The history of Robb Elementary: KSAT Explains

You can’t walk far beyond the front doors of the public library in Uvalde without seeing signs of sympathy, remembrance and support.

A countless variety of things have arrived at the El Progreso Memorial Library in the year since a shooter killed 19 children and two teachers inside Robb Elementary on May 24, 2022.

The library is filled with paintings, quilts, flags, wooden statuettes depicting the victim’s photos, calligraphy of their names, and a handstitched basket adorned with 21 butterflies.

These items, and dozens more like them, have been sent to Uvalde from people across the country in a show of support after the tragedy.

“I want the library to be a safe place, a refuge, a respite from what tragedies are going on in the community,” said Mendell D. Morgan, Jr., library director.

As the library is now tasked with cataloging and preserving the countless mementos, articles and photos tied to the tragedy at Robb Elementary, Morgan also hopes to continue sharing the story of the school’s past.

“Robb was one of our very well-established schools in the community,” he said. “The name comes from a woman who lived here many years ago.”

Annie Robb

Annie Robb was a career teacher in Uvalde who, when she died, dedicated what money she had to help the children of Uvalde.

She was born in Rockport, Texas, in 1873.

“When she was 11, the family moved to Uvalde, and she was among the first students to graduate from high school here in 1891,” Morgan said. “There were three students in the graduating class in 1891.”

Robb was also known for her civic engagement.

As president of El Progreso Club in 1926, she was the first to lobby the city for funding for the library.

Robb passed away in 1954.

Soon after, a contest was held to choose the name of the town’s newest school.

“One of my friends, a late classmate of mine, proposed (Robb’s) name because he had been actually tutored by her after she had retired,” Morgan said. “His grandfather owned the Main Hotel in downtown Uvalde. And so he told me that he went to all the employees and asked them to please vote for Miss Robb. So he had a very effective campaign.”

The school was named in Robb’s honor on May 11, 1956.

“Fabulous times we all had there,” recalled Olga Charles, who grew up near Robb Elementary and graduated in 1970.

“My brother talks about how we were were one of the first to get a TV. At lunch, they’d run home, grab their sandwiches, and watch TV. Then they’d run back,” she said. “Before the tardy bell, they were in class. That means you went to a neighborhood school.”

The Walkout

In 1970, Robb Elementary would be at the center of a fight for civil rights.

“I went to Robb in the ‘50s. I was, I think I was in the fourth grade,” said Lalo Castillo. “I realized that there was so much discrimination here at a very young age.”

“Back then, because of the area that Robb Elementary covered, we were all Hispanics,” Charles said.

While she says she never felt discriminated against, Castillo felt differently.

“The teachers back then were mostly white,” Castillo said. “They punished us for speaking Spanish.”

In 1970, around the time he was 24, Castillo helped organize a walkout of Uvalde schools.

Robb Elementary had one Mexican-American teacher at the time — George Garza. He was well-liked, and someone parents of young Latino students leaned on.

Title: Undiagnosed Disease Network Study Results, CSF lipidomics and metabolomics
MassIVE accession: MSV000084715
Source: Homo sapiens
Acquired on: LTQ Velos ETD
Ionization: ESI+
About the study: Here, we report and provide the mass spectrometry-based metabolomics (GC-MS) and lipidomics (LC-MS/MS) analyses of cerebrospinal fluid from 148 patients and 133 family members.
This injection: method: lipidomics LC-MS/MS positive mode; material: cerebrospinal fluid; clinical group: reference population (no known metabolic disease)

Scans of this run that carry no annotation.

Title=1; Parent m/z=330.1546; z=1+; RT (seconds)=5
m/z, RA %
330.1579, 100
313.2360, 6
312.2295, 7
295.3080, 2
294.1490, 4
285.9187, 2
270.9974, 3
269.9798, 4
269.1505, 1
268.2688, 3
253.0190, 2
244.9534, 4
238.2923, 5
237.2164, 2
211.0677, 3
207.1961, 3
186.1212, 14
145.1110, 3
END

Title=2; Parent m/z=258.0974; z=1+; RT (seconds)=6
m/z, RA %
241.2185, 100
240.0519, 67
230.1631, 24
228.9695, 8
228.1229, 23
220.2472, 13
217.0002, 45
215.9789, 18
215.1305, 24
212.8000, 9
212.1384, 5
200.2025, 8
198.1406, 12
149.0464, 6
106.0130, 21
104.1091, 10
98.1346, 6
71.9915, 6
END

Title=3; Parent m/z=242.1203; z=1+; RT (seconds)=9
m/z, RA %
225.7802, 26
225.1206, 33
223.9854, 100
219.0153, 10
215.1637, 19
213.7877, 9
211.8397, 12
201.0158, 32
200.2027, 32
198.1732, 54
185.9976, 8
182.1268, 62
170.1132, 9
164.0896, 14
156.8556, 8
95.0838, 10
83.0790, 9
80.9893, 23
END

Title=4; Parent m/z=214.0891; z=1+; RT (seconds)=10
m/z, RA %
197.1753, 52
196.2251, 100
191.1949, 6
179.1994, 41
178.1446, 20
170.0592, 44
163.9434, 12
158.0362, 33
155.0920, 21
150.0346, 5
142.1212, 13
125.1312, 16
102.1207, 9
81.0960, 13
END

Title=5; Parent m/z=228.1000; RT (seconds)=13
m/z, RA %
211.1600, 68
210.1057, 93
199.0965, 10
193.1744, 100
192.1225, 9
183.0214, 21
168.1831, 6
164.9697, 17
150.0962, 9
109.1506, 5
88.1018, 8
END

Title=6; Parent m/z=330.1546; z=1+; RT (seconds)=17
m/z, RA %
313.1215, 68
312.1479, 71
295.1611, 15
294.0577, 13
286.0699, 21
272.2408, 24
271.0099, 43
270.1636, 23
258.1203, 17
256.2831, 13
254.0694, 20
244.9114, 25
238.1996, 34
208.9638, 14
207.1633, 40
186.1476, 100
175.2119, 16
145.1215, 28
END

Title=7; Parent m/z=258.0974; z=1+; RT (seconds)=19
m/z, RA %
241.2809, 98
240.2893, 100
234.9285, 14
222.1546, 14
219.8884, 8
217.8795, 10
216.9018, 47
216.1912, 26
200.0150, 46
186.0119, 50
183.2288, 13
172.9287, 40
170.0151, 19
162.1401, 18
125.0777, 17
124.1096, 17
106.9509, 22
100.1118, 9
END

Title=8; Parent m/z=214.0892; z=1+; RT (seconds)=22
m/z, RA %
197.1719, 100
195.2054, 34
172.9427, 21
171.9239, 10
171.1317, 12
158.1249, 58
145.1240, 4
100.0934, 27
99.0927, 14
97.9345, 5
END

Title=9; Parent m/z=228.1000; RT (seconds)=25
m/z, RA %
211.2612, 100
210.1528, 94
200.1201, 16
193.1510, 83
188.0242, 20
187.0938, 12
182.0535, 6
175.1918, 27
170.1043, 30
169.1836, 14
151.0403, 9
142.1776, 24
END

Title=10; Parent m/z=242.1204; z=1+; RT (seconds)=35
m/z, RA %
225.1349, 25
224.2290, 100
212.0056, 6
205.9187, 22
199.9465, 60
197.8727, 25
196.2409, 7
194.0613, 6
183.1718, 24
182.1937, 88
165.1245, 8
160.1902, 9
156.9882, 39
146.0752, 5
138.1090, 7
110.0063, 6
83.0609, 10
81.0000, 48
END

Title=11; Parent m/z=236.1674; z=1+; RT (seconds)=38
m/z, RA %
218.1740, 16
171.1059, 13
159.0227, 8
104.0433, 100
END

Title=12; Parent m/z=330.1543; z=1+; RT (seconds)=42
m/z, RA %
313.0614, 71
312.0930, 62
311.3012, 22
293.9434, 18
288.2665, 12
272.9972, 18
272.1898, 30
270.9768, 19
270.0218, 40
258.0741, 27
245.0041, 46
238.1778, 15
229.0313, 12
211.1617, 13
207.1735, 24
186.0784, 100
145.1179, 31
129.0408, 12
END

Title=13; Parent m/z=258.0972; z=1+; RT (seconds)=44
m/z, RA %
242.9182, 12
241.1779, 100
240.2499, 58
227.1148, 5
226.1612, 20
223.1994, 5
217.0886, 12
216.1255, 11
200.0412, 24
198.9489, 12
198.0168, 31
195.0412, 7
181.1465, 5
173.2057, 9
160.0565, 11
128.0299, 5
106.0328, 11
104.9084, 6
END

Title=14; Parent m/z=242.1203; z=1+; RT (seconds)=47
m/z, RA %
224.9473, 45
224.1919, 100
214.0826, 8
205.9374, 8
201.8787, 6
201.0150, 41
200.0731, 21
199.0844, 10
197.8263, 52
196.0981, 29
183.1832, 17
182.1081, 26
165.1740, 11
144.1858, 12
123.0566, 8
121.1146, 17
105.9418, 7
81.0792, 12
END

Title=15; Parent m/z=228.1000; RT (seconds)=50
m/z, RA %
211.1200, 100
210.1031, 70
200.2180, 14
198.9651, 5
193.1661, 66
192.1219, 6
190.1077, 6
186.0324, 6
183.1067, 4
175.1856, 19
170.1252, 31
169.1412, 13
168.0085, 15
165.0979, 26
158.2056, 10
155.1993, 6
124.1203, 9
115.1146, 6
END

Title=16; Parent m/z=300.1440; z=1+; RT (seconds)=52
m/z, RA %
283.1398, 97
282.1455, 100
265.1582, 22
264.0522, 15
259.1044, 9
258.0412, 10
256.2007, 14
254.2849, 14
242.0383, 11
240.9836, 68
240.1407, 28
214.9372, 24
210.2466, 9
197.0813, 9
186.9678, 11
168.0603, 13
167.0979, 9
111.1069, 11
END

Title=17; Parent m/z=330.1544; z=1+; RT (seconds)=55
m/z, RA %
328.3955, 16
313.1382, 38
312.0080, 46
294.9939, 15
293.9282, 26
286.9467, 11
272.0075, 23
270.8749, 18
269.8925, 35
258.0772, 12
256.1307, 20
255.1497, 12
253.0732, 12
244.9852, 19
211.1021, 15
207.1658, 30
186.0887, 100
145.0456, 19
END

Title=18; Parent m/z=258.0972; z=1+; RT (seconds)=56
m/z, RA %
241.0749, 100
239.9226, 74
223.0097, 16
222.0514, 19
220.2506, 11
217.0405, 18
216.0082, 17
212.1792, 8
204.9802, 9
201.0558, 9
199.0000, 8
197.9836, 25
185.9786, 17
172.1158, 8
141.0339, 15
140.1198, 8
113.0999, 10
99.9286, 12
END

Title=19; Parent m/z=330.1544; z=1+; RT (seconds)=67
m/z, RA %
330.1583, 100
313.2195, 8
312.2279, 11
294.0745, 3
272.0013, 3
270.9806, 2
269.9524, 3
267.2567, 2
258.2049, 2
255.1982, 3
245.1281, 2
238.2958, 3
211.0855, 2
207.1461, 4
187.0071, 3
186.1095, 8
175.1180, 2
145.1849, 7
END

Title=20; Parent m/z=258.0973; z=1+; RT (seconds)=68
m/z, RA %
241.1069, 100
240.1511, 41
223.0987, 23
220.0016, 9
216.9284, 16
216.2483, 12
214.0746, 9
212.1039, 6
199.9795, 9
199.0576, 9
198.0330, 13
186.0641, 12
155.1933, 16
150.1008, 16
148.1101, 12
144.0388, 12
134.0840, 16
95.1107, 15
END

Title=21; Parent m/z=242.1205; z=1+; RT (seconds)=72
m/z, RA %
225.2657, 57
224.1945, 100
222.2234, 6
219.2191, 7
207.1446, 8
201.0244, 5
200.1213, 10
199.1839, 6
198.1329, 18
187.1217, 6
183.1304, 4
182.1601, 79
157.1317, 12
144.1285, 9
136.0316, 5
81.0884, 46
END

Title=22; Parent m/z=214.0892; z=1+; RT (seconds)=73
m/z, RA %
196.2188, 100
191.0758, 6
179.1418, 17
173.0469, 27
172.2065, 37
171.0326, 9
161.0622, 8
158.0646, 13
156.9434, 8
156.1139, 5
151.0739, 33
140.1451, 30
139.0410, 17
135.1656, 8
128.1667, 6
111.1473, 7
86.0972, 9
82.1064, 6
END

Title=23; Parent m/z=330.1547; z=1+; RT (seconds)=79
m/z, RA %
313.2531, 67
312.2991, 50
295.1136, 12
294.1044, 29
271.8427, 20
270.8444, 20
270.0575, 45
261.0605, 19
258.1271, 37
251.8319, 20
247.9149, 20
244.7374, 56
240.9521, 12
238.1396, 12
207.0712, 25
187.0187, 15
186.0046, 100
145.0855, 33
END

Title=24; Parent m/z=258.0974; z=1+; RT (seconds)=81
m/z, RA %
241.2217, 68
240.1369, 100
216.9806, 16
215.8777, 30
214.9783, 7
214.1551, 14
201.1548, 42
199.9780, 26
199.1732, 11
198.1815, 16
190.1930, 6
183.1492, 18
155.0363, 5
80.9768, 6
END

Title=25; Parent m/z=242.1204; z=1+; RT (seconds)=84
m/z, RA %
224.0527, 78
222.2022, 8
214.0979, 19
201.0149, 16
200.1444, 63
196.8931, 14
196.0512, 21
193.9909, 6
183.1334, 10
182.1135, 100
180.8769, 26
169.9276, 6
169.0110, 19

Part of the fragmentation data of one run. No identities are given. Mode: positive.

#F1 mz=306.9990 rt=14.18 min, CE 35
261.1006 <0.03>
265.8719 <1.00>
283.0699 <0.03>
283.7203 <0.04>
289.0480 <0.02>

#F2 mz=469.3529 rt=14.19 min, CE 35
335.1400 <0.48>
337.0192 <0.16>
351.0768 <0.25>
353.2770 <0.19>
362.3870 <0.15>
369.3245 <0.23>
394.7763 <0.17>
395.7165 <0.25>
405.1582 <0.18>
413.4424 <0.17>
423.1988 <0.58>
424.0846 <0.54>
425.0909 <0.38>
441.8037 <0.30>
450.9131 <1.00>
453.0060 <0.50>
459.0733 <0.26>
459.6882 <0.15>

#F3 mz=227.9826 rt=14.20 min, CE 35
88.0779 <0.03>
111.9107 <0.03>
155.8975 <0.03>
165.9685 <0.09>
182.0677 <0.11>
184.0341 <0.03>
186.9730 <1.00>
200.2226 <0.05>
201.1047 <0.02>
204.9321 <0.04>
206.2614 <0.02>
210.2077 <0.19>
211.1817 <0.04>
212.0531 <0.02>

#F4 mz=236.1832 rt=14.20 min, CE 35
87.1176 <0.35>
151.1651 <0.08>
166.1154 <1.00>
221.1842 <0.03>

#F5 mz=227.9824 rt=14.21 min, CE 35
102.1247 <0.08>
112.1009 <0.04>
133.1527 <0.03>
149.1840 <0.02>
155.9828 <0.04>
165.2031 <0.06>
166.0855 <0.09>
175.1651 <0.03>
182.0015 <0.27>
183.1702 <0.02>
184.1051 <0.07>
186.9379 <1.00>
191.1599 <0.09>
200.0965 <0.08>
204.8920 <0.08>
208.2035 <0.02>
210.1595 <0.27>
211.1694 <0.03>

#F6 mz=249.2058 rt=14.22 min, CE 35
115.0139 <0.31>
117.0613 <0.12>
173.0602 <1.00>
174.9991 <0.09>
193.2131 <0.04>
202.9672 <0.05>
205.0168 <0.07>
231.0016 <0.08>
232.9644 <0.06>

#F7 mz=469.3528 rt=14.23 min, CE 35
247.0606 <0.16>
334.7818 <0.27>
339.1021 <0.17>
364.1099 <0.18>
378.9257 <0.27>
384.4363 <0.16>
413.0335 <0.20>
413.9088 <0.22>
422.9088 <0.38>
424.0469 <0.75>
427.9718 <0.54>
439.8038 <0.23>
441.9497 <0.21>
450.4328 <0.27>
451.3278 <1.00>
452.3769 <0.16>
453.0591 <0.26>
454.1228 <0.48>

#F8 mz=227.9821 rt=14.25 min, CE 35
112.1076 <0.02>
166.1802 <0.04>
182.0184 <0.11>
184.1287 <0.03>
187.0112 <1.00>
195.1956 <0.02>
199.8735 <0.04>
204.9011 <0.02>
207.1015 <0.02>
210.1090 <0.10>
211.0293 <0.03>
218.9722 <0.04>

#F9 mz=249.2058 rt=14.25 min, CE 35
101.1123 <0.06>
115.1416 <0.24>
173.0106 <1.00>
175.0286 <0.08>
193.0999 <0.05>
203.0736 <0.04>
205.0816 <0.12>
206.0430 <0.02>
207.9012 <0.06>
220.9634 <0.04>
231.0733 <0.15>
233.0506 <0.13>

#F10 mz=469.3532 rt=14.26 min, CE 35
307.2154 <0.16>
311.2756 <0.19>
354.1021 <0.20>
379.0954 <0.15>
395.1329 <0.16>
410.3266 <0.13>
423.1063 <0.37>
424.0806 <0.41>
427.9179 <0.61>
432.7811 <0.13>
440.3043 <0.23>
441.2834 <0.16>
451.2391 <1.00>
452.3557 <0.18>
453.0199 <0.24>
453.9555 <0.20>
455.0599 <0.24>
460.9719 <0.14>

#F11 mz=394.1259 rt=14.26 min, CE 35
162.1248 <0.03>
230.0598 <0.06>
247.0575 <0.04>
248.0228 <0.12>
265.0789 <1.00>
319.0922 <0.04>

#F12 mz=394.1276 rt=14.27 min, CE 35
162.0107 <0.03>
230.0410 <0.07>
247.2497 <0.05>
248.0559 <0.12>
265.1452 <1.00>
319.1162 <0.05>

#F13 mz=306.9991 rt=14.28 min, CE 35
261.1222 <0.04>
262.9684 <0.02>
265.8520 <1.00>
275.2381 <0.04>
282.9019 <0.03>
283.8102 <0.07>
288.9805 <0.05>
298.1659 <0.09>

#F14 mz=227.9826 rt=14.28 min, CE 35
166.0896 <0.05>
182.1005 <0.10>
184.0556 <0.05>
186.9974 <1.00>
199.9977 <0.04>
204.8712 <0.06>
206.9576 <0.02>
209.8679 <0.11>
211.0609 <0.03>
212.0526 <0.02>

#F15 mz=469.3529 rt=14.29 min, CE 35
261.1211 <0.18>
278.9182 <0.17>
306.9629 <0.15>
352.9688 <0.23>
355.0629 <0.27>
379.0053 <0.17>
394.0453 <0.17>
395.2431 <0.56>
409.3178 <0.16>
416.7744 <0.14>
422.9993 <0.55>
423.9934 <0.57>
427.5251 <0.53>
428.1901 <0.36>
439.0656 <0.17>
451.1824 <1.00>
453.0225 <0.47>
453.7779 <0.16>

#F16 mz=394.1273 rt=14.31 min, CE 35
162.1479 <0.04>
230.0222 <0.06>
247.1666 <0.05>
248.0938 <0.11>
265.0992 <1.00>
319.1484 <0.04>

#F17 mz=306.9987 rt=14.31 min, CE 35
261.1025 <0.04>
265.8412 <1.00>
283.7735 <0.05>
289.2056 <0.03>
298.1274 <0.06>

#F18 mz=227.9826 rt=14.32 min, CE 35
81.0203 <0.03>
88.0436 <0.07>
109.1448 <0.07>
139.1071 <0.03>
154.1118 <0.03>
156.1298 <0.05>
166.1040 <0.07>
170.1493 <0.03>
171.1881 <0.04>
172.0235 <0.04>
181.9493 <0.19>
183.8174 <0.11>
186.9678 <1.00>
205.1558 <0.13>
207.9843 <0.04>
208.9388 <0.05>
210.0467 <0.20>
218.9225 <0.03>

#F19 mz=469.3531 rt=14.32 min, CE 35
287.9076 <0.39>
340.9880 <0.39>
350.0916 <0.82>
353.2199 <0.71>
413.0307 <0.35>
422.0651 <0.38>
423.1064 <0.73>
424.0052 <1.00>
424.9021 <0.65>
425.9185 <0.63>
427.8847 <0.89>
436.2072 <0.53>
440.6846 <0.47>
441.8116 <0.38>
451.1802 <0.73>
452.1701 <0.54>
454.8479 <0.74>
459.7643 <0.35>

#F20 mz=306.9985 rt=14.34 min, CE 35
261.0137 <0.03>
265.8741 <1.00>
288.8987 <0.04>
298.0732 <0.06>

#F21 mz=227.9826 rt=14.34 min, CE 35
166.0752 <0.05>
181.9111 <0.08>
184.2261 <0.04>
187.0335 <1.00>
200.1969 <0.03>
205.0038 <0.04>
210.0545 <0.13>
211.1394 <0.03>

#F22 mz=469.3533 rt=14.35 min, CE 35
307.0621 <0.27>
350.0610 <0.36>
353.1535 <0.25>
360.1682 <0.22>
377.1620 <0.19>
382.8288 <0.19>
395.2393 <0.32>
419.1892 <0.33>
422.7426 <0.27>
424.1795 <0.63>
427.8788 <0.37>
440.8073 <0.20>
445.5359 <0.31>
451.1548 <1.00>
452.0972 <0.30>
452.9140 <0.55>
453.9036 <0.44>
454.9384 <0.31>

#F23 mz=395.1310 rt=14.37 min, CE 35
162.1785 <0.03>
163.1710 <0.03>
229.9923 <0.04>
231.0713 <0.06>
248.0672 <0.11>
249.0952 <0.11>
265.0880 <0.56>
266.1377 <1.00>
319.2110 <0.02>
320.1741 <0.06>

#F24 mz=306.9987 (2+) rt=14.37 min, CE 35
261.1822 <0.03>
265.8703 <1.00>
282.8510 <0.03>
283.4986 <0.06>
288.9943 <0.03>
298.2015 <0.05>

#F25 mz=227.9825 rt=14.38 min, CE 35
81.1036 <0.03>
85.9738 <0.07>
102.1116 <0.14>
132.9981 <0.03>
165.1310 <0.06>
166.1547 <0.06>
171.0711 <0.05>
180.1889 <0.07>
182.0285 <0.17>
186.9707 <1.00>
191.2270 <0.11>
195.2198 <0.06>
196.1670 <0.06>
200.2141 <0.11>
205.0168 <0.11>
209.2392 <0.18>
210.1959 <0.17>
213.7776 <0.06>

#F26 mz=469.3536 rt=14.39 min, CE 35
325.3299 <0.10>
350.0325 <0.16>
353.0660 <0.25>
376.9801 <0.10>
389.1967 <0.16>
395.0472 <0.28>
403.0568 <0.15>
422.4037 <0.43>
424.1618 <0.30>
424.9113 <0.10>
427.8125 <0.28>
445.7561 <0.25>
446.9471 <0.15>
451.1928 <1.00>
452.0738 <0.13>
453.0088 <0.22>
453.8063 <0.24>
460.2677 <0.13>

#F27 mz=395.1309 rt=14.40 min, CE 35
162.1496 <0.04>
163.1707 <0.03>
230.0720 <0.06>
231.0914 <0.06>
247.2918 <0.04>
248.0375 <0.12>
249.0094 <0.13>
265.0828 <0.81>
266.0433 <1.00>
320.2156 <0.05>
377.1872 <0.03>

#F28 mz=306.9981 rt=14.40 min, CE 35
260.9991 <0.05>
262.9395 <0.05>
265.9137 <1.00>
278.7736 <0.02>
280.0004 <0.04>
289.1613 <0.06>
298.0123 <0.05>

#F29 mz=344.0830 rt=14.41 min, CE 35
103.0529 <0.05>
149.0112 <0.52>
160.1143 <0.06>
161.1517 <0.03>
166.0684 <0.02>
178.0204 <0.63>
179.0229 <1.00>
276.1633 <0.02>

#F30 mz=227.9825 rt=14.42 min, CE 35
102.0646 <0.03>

“The school issue came up. We took advantage of that,” Castillo said. “The walkout did not start for any other reason. The timing was right.”

The walkout began at the high school.

Two hundred students walked out of their classrooms.

“My father says, ‘You’re not walking out.’ So I didn’t walk out,” Charles remembered. “It was horrible because all I knew was that my best friend was out there walking, and I did not know why. I did not understand.”

The walkout lasted six weeks and spread to multiple campuses.

In the end, 650 students took part.

Those who did were held back a year or never received their diplomas.

Castillo says it made a difference.

“We did a lot of good. We had a lot of students that did voter registration,” he said. “We energized a lot of younger people, a lot of people to run for office.”

“That’s when things started to change,” Castillo said.

“Now, 50 years later — I understand why they walked out,” said Charles. “You know, at first, we thought it was a dark cloud over us. But that was nothing.”

Telling the story of Robb

A grant from the National Endowment for the Humanities allowed the El Progreso Library to hire an archivist who specializes in cataloging and preserving the items, articles, photos, and more received over the last year related to the shooting at Robb Elementary.

“Everyone is trying so hard to do something meaningful,” Morgan said.

One woman drove an RV cross-country to donate dozens of books to the library to show her support.

Someone from Alaska sent their state flag in solidarity.

“We know that research will be done on this tragedy for many years to come,” Morgan said. “We will be able to professionally identify all the objects that have come to us.”

Morgan hopes the spirit of Annie Robb won’t be lost in the story of the school that bears her name, even as the world recognizes it for the horror of May 24, 2022.

“People are still coming from everywhere who want to come in and be in the community to offer their support and to see what happened here,” he said.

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